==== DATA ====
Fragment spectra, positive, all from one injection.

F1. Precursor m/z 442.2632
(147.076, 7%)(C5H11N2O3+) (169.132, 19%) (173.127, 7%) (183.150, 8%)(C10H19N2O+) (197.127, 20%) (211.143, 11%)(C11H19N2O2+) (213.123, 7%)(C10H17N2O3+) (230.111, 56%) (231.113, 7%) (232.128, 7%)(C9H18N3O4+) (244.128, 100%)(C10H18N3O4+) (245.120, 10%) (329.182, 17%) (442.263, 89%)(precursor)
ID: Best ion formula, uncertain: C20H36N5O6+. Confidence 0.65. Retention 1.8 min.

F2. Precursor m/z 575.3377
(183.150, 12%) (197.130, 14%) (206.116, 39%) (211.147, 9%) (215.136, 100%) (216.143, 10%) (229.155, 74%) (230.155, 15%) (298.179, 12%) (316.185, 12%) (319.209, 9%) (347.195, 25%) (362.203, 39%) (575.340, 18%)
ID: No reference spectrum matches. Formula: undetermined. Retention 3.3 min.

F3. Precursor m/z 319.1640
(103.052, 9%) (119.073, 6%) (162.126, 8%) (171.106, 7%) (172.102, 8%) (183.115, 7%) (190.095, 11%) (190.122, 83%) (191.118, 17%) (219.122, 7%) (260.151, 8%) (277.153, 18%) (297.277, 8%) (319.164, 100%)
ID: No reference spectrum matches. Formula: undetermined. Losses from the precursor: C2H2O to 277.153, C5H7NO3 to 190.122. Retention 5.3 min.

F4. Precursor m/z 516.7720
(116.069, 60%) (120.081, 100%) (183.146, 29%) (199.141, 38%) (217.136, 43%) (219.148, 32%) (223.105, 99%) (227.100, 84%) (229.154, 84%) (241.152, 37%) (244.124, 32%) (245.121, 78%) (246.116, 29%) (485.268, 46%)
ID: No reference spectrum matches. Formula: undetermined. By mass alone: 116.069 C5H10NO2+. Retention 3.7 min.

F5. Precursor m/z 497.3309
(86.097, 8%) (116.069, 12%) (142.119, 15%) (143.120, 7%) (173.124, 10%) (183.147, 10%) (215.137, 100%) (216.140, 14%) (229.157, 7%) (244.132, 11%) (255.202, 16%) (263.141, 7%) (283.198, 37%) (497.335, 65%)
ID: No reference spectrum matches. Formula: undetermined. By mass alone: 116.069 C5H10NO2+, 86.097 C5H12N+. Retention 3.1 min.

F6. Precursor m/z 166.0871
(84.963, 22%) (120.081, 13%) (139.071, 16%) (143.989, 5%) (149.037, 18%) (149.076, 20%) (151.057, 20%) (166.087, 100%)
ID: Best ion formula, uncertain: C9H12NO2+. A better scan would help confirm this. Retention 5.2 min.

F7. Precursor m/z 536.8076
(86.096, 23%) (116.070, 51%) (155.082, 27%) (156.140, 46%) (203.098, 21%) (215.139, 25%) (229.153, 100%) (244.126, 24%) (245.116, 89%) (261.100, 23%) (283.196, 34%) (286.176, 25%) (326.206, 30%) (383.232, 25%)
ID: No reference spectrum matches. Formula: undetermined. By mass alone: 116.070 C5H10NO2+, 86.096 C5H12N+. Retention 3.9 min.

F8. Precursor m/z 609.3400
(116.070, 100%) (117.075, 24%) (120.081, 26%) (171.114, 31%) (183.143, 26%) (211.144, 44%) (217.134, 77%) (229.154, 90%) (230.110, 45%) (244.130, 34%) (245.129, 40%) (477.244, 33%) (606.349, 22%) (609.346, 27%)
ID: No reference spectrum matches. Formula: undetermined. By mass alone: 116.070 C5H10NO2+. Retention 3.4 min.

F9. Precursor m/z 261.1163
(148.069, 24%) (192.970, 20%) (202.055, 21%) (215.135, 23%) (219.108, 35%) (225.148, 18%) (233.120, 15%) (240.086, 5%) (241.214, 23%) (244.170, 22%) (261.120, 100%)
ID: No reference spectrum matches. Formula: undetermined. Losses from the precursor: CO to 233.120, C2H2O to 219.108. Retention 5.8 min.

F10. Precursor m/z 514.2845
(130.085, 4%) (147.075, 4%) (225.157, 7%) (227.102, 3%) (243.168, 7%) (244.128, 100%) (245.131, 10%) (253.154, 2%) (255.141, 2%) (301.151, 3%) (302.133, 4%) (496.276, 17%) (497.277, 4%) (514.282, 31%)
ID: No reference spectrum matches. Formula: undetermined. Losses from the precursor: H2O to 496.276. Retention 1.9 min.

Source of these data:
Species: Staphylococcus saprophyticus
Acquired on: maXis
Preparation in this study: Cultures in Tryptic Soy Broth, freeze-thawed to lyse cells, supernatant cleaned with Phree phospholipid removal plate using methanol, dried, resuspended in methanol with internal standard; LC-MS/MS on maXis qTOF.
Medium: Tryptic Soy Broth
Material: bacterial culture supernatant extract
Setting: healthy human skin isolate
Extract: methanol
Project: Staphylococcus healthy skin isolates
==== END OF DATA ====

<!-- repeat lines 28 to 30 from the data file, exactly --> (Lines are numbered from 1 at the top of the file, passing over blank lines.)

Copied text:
ID: No reference spectrum matches. Formula: undetermined. Losses from the precursor: CO to 233.120, C2H2O to 219.108. Retention 5.8 min.

F10. Precursor m/z 514.2845
(130.085, 4%) (147.075, 4%) (225.157, 7%) (227.102, 3%) (243.168, 7%) (244.128, 100%) (245.131, 10%) (253.154, 2%) (255.141, 2%) (301.151, 3%) (302.133, 4%) (496.276, 17%) (497.277, 4%) (514.282, 31%)